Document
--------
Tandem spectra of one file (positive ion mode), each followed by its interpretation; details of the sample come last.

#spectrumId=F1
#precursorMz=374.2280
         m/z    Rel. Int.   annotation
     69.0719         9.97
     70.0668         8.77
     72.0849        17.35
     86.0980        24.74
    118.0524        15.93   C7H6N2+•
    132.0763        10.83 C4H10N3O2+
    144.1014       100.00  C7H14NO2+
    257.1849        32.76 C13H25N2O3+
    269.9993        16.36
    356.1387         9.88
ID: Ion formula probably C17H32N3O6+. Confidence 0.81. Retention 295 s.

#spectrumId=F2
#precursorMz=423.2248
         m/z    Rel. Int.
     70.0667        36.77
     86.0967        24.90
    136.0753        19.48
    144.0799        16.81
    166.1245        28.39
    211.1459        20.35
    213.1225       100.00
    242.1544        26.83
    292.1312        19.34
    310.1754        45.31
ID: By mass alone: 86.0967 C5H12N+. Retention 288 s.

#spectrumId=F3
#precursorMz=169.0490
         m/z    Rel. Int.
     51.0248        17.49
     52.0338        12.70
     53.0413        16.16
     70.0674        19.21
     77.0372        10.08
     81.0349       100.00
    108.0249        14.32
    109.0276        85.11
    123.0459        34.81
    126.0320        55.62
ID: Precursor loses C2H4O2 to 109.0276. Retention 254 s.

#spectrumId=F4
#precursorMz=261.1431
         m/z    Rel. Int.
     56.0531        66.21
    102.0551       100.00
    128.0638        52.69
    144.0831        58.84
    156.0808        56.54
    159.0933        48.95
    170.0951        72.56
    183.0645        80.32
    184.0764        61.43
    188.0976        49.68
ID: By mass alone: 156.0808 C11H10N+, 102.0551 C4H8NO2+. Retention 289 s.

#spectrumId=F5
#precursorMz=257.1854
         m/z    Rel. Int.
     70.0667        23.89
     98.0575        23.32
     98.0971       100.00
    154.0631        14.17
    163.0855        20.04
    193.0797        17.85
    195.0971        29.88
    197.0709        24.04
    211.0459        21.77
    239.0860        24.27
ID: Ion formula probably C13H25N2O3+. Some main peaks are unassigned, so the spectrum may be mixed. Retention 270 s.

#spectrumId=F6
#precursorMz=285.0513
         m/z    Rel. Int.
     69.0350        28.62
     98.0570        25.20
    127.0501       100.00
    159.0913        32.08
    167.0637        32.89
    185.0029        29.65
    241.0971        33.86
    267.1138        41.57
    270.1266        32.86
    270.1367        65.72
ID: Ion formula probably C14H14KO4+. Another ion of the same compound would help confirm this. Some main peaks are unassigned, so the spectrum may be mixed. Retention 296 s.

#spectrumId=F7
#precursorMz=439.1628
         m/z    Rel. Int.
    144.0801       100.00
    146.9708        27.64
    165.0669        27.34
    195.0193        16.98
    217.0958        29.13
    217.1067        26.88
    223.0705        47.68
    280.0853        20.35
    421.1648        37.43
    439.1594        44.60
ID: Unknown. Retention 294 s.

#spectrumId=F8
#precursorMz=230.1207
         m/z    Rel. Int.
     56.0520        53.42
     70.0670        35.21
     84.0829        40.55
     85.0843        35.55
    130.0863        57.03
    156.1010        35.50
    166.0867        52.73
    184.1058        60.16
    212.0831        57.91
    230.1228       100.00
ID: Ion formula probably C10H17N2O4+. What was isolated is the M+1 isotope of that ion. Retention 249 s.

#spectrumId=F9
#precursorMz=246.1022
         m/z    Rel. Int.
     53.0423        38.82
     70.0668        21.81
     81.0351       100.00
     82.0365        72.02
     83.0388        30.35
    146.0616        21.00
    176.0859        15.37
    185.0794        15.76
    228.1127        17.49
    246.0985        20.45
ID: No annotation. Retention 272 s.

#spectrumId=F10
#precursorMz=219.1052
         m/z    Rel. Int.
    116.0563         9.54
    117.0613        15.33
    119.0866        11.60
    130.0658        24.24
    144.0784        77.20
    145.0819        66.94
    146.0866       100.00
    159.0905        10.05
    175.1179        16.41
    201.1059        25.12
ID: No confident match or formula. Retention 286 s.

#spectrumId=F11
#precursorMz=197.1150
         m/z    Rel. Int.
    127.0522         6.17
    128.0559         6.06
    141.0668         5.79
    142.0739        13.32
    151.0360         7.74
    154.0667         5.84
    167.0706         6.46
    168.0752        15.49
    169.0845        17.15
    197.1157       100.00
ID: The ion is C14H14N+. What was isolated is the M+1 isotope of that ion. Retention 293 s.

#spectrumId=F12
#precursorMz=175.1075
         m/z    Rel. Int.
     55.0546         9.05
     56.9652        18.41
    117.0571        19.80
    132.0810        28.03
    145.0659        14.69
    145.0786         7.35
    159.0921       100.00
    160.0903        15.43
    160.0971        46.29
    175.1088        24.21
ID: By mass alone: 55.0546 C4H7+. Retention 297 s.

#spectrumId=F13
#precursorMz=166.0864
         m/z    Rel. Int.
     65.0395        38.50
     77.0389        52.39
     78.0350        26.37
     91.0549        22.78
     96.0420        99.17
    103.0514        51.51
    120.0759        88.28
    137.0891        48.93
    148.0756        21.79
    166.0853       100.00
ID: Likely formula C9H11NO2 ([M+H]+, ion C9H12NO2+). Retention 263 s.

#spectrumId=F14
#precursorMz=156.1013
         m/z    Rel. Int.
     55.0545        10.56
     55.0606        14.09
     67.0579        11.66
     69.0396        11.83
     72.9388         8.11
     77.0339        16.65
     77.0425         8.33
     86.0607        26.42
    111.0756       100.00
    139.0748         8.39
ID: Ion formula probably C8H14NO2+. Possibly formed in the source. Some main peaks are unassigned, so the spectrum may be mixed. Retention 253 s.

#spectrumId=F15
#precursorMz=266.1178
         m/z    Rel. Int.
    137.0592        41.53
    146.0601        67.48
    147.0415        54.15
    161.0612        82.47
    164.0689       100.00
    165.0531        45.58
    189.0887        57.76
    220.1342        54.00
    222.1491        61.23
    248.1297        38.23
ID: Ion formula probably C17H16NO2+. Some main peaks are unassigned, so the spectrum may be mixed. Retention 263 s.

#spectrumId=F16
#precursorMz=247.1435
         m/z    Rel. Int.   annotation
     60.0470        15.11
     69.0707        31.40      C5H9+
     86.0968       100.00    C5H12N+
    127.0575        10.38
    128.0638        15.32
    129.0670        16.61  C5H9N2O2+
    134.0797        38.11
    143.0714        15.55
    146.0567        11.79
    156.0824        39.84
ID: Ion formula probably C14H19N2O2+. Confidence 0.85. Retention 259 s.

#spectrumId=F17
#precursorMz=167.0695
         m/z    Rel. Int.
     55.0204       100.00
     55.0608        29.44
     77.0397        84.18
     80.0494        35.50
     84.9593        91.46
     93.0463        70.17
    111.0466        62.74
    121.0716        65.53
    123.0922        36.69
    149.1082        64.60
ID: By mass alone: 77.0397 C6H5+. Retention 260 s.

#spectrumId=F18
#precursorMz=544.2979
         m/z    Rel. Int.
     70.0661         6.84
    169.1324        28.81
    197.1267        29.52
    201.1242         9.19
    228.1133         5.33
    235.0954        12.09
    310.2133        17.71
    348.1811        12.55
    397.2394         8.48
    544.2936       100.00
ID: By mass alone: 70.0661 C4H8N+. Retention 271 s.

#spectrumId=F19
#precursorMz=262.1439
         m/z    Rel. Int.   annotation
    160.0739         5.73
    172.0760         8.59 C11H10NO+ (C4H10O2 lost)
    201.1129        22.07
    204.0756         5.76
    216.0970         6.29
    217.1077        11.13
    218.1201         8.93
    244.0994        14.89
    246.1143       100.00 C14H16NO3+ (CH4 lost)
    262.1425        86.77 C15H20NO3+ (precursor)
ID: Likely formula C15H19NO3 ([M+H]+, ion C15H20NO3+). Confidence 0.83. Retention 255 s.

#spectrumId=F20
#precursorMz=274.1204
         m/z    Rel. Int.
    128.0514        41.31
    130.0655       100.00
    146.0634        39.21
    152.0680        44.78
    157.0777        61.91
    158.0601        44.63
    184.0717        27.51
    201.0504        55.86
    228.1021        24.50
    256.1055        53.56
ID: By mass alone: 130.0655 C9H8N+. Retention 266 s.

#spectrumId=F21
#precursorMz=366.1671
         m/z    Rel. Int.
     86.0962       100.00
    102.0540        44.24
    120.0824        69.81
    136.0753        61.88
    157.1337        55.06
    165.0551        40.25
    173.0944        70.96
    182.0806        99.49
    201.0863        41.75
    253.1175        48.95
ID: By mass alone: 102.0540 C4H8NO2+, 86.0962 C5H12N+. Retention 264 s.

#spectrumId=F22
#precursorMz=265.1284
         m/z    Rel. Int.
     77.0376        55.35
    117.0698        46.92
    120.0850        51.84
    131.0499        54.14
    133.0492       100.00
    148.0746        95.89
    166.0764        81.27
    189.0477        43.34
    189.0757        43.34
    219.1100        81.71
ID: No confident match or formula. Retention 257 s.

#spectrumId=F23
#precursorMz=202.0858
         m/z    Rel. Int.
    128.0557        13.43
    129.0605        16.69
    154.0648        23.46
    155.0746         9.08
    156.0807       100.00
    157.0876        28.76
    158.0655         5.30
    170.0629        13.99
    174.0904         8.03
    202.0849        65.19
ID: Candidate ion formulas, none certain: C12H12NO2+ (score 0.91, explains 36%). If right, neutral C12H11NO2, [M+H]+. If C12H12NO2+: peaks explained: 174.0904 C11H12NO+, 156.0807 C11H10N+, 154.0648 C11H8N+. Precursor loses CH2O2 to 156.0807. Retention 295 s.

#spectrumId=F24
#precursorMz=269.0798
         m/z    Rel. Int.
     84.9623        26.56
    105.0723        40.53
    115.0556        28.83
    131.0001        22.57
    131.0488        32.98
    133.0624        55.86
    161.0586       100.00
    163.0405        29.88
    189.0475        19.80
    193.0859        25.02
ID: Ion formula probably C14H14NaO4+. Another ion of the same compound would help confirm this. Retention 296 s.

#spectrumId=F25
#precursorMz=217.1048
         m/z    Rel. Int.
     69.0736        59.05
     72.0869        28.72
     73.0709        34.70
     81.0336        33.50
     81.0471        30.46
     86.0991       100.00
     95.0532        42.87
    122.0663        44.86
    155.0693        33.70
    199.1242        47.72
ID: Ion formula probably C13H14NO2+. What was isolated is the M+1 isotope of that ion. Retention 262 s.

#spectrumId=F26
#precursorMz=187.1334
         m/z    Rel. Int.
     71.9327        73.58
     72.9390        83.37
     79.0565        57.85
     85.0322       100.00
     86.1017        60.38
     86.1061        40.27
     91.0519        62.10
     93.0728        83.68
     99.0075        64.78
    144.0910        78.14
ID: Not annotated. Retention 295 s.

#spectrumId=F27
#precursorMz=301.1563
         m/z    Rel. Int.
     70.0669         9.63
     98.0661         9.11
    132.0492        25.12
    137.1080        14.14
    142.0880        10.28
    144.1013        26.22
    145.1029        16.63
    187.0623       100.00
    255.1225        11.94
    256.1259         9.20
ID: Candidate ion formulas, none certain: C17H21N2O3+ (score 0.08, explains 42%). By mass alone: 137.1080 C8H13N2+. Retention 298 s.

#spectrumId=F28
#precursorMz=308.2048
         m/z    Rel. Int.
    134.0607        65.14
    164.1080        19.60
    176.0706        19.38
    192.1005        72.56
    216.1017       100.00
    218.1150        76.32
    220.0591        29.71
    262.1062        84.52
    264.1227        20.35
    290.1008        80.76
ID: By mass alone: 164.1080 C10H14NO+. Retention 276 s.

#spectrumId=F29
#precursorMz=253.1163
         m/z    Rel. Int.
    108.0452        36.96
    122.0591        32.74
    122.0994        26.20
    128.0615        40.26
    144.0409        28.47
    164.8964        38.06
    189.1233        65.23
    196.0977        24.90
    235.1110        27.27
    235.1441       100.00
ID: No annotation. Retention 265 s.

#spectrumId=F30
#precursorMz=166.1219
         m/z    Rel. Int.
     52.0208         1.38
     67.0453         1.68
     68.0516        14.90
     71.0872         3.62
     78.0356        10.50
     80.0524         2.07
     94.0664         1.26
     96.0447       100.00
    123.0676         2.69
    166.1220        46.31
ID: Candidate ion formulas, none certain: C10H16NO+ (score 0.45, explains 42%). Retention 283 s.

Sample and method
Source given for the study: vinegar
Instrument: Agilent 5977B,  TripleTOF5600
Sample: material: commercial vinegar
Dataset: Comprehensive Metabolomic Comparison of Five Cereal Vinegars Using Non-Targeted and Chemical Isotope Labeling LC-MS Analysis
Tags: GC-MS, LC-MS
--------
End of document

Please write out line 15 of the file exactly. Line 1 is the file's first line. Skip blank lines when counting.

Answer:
ID: Ion formula probably C17H32N3O6+. Confidence 0.81. Retention 295 s.